I’m sat outside writing today’s blog post. After a late morning spent enjoying the company of various friends and family and ushering in the afternoon by relaxing in a rare stint of UK sun, it feels like a good day. It seems totally contradictory to the entire reason that we have this bank-holiday in the first place. And yet, not without a hint of irony, we label the day ‘Good Friday‘. We honour the day that Jesus Christ, the Son of God was nailed to a cross and crucified. A day of darkness and sadness. And yet a precursor to the victory that would soon be won. The ‘Message’ translation of a chapter from a book called Isaiah in the Bible puts it so brilliantly that I couldn’t help but copy the whole thing. Regardless of your beliefs, I strongly recommend reading the whole thing, even if you don’t believe it:
1 Who believes what we’ve heard and seen? Who would have thought God’s saving power would look like this?
2-6 The servant grew up before God—a scrawny seedling,
a scrubby plant in a parched field.
There was nothing attractive about him,
nothing to cause us to take a second look.
He was looked down on and passed over,
a man who suffered, who knew pain firsthand.
One look at him and people turned away.
We looked down on him, thought he was scum.
But the fact is, it was our pains he carried—
our disfigurements, all the things wrong with us.
We thought he brought it on himself,
that God was punishing him for his own failures.
But it was our sins that did that to him,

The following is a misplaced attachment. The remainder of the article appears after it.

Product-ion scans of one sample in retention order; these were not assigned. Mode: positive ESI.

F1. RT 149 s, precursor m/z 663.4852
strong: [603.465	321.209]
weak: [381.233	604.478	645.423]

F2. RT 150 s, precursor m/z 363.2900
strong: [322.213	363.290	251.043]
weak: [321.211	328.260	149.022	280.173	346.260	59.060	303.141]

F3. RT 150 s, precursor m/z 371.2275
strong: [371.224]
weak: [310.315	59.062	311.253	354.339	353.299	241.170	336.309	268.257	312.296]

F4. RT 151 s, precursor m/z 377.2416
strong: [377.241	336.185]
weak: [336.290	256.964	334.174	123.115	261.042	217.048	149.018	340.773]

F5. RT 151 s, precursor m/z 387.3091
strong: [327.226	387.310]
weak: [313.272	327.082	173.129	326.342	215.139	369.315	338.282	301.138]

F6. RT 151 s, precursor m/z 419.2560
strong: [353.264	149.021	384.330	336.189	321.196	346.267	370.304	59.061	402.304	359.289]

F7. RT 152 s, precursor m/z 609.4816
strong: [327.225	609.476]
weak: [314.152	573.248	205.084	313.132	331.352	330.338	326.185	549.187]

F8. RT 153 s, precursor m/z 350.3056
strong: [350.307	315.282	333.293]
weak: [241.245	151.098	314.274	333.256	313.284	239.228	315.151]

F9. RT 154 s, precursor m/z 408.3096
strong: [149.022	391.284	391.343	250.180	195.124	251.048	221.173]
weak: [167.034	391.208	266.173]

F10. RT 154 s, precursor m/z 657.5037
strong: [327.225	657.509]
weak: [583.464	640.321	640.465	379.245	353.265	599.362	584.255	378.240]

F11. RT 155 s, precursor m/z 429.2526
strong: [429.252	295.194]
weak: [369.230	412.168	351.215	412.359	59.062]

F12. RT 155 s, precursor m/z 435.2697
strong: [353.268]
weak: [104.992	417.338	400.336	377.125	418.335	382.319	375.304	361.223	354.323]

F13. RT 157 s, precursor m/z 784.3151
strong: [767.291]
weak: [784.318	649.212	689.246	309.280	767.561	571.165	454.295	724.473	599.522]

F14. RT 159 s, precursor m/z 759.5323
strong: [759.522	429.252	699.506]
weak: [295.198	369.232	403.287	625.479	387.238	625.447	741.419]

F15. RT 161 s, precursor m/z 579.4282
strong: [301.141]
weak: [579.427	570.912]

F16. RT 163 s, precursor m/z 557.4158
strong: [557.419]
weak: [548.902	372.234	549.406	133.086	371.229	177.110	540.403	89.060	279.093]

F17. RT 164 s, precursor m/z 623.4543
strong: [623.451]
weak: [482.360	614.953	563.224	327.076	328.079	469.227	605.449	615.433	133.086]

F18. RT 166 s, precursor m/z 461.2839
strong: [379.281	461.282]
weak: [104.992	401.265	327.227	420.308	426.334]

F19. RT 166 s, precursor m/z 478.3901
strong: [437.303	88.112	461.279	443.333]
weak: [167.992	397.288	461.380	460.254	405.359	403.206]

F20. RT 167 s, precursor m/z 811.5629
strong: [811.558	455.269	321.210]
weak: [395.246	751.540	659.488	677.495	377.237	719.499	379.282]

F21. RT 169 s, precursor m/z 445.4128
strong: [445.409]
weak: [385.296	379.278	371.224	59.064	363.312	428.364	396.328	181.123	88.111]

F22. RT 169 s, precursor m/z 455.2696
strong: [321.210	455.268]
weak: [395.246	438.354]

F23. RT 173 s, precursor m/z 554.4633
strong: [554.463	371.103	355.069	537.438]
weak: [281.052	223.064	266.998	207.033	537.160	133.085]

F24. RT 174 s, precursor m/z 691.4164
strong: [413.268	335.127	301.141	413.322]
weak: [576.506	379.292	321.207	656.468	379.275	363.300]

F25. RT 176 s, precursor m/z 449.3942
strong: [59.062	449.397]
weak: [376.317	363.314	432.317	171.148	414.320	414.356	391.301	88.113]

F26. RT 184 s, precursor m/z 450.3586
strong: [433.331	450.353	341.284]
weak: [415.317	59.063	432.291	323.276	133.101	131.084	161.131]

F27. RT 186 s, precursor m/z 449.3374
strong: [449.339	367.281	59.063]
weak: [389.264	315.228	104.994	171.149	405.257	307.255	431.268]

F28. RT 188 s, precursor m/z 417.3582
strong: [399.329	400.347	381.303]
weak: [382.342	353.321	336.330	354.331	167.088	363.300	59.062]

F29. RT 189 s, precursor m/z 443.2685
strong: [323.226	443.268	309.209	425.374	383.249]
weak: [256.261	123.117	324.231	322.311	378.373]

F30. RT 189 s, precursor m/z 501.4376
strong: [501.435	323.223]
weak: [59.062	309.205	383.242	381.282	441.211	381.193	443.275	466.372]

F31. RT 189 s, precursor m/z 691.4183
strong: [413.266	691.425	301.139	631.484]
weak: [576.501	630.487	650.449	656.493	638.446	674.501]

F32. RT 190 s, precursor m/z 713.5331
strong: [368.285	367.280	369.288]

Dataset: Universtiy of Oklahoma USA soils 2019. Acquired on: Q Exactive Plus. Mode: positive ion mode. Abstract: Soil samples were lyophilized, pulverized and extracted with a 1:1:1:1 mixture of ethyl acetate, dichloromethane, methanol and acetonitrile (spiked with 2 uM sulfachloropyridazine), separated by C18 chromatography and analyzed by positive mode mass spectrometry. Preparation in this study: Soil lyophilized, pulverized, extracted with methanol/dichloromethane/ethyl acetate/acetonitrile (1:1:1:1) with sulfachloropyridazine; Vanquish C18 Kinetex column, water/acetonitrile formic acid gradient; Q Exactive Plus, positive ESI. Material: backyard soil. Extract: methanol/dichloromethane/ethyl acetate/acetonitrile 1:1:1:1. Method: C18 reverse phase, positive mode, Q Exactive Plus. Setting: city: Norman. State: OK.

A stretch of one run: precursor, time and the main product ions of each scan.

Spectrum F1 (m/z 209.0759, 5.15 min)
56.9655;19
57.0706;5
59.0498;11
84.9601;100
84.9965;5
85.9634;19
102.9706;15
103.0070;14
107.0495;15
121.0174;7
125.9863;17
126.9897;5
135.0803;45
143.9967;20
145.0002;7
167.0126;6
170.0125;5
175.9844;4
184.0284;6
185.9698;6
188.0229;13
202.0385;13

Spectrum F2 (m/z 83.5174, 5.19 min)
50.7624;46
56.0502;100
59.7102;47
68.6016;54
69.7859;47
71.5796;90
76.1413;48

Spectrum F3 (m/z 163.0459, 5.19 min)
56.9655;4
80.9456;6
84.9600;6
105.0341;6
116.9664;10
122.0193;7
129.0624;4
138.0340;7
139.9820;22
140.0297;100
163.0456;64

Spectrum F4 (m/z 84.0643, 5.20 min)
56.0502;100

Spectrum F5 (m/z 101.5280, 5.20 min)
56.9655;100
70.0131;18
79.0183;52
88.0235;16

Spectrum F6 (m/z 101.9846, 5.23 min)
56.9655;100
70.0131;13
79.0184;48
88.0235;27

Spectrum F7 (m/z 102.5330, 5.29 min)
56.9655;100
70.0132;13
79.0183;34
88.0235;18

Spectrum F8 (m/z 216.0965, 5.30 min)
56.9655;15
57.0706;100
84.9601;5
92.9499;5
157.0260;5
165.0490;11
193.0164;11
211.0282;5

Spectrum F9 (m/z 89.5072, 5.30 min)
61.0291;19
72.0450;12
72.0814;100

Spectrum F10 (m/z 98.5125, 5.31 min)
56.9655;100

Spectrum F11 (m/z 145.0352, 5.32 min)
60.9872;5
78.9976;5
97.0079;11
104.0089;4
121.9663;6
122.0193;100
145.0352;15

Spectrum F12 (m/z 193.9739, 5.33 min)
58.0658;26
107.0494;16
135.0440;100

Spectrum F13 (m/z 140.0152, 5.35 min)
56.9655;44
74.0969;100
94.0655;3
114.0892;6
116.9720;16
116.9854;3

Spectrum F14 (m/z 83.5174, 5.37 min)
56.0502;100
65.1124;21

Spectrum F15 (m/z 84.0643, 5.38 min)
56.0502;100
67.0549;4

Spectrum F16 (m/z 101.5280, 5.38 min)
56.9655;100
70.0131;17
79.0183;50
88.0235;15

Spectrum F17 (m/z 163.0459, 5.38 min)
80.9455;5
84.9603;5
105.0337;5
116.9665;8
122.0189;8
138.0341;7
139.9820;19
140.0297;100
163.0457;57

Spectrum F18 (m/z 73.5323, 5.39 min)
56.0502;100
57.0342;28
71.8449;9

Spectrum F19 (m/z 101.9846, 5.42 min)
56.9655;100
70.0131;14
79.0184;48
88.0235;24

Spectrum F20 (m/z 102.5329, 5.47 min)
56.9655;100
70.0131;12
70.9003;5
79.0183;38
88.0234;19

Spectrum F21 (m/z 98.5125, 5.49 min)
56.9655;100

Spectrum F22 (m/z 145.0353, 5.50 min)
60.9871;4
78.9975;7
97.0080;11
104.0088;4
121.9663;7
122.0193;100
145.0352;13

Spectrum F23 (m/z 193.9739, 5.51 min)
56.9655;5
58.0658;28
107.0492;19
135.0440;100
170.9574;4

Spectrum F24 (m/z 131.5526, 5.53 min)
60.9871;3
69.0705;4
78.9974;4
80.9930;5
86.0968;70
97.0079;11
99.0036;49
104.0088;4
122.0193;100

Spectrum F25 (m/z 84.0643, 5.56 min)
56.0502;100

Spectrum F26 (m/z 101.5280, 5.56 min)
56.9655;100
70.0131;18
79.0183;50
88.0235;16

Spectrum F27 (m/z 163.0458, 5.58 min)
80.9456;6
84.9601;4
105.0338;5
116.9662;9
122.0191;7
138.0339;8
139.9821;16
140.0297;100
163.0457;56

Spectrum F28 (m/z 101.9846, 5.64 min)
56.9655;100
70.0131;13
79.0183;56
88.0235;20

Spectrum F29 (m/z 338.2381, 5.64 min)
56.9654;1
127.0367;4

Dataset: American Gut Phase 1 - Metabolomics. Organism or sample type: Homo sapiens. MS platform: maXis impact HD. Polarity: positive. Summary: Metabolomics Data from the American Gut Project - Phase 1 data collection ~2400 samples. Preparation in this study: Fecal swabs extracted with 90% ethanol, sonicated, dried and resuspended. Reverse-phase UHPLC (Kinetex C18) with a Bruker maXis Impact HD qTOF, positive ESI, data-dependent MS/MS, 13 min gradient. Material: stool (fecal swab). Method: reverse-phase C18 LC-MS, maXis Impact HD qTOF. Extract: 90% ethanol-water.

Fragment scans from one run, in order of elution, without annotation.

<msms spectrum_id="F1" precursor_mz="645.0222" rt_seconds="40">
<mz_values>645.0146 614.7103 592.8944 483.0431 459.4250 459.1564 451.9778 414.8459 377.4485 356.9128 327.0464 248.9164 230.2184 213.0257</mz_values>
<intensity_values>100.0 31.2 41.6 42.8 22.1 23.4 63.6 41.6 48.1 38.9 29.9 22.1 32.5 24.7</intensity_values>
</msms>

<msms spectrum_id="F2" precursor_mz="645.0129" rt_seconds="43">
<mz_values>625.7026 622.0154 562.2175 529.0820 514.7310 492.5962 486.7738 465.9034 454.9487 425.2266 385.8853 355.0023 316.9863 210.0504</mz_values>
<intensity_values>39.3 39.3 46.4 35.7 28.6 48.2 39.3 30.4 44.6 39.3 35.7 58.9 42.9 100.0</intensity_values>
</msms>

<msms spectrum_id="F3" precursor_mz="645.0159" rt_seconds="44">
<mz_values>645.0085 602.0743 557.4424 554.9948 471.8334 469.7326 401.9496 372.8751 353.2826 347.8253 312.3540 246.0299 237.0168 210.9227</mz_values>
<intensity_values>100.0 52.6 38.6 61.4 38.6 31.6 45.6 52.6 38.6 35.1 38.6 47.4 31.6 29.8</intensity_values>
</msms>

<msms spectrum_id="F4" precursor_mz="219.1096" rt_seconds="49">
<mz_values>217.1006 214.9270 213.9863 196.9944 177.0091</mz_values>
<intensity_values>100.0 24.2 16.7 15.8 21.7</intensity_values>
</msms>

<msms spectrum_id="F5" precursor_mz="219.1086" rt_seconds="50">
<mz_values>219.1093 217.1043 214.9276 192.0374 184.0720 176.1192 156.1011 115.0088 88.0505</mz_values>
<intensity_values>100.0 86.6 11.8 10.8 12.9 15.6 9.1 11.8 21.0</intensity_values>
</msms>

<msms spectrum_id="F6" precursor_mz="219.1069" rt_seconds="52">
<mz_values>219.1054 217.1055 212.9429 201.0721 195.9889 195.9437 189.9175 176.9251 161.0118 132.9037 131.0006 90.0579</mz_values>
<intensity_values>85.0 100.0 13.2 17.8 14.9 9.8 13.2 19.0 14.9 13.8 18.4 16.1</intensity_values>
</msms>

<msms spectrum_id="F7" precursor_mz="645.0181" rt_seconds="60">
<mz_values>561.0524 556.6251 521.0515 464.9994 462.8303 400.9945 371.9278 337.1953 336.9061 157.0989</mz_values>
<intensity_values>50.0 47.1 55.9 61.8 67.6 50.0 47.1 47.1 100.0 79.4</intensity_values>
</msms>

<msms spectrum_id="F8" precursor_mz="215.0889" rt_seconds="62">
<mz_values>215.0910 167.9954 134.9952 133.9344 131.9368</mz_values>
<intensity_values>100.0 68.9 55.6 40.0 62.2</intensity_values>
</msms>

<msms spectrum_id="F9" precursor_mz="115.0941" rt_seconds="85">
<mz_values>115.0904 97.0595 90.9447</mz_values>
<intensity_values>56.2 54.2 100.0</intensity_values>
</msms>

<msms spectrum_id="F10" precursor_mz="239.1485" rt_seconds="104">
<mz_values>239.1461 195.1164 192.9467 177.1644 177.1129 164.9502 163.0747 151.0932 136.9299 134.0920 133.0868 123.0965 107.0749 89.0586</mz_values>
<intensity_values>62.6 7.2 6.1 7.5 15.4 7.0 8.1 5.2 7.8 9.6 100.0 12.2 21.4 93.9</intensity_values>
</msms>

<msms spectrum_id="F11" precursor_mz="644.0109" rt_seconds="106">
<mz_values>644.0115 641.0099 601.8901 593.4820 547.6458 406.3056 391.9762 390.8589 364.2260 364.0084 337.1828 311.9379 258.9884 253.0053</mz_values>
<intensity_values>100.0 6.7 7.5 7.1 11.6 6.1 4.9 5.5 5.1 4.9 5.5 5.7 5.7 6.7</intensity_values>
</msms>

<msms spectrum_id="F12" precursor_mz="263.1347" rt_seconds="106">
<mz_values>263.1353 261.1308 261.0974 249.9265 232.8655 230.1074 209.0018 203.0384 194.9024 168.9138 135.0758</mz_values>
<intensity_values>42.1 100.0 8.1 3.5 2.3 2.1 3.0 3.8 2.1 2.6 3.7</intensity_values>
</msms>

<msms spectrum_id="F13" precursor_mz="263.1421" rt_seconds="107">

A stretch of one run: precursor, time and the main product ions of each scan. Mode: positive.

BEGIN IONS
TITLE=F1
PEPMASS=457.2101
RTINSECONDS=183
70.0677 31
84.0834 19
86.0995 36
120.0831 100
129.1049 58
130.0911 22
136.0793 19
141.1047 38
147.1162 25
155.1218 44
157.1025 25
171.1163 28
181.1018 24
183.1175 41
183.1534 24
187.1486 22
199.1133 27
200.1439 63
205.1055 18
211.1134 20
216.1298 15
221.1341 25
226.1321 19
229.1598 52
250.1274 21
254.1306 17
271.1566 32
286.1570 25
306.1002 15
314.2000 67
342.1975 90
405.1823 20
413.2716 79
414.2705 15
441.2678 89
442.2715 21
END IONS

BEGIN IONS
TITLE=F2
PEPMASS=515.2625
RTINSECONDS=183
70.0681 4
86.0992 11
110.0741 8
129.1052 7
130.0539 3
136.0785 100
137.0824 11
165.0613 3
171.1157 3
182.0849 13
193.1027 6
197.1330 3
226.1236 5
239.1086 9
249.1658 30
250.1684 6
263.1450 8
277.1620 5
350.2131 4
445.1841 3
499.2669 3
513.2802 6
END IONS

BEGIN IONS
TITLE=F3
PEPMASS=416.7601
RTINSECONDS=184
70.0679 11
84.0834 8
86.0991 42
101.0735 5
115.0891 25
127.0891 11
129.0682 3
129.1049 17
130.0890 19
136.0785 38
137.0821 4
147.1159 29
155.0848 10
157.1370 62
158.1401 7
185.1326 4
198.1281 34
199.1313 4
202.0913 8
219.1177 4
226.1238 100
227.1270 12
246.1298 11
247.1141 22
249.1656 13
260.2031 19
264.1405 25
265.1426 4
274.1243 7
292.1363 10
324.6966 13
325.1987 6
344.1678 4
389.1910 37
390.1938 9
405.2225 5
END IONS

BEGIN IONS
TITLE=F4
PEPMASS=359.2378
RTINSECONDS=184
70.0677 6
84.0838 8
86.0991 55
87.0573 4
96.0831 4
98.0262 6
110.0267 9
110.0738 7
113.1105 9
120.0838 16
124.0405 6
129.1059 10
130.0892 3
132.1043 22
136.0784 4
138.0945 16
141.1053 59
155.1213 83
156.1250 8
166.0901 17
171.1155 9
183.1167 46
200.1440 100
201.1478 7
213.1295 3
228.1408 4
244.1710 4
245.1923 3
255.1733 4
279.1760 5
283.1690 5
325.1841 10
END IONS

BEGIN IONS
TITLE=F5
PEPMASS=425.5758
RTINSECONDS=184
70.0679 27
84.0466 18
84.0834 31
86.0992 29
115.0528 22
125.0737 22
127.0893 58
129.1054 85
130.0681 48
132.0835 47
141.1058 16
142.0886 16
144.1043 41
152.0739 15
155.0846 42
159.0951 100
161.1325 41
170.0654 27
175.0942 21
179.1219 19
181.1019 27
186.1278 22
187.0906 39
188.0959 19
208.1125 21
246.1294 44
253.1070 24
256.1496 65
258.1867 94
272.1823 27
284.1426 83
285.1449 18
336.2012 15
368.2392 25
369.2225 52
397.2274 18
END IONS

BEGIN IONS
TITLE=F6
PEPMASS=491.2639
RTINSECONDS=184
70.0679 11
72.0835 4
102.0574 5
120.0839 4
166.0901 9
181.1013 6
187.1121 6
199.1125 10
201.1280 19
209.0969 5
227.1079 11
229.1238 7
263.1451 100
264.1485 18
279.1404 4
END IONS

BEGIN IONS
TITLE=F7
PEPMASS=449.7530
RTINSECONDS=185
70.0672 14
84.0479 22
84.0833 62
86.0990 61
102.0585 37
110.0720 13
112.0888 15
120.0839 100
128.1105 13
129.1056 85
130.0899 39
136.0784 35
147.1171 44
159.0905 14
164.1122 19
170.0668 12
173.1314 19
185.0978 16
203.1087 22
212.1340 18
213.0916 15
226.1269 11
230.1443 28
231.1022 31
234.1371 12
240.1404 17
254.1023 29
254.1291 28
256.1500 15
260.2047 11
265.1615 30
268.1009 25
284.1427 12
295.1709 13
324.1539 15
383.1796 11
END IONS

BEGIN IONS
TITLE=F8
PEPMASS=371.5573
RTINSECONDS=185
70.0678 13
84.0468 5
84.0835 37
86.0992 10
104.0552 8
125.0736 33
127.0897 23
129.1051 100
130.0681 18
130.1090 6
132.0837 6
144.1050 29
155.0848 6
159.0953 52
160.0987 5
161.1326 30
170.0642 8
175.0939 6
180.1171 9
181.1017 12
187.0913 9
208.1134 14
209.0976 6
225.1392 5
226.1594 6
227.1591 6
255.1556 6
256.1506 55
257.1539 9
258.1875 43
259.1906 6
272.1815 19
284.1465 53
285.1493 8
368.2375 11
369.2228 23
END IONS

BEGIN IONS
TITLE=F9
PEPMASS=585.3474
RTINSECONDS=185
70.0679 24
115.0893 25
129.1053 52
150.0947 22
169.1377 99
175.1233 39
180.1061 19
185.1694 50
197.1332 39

that ripped and tore and crushed him—our sins!
He took the punishment, and that made us whole.
Through his bruises we get healed.
We’re all like sheep who’ve wandered off and gotten lost.
We’ve all done our own thing, gone our own way.
And God has piled all our sins, everything we’ve done wrong,
on him, on him.
7-9 He was beaten, he was tortured,
but he didn’t say a word.
Like a lamb taken to be slaughtered
and like a sheep being sheared,
he took it all in silence.
Justice miscarried, and he was led off—
and did anyone really know what was happening?
He died without a thought for his own welfare,
beaten bloody for the sins of my people.
They buried him with the wicked,
threw him in a grave with a rich man,
Even though he’d never hurt a soul
or said one word that wasn’t true.
10 Still, it’s what God had in mind all along,
to crush him with pain.
The plan was that he give himself as an offering for sin
so that he’d see life come from it—life, life, and more life.
And God’s plan will deeply prosper through him.
11-12 Out of that terrible travail of soul,
he’ll see that it’s worth it and be glad he did it.
Through what he experienced, my righteous one, my servant,
will make many “righteous ones,”
as he himself carries the burden of their sins.
Therefore I’ll reward him extravagantly—
the best of everything, the highest honors—
Because he looked death in the face and didn’t flinch,
because he embraced the company of the lowest.
He took on his own shoulders the sin of the many,
he took up the cause of all the black sheep.
Today is a sad day. But it’s also really is a good day. It’s the day that Jesus lifted the weight of our own failings and rested them on his shoulders. The ultimate sacrifice by the Creator for the created. Sin that had plagued us since the fall of Adam and Eve no longer had a hold on us. For God so loved the world that he gave his one and only Son, that whoever believes in him shall not perish but have eternal life. This is a significant day. I’m especially grateful for the sacrifice that was made for me and for you by the Son of God.
“This is how God showed his love among us: He sent his one and only Son into the world that we might live through him. This is love: not that we loved God, but that he loved us and sent his Son as an atoning sacrifice for our sins. Dear friends, since God so loved us, we also ought to love one another.” 1 John 4:9-11
“This is how we know what love is: Jesus Christ laid down his life for us. And we ought to lay down our lives for our brothers.” 1 John 3:16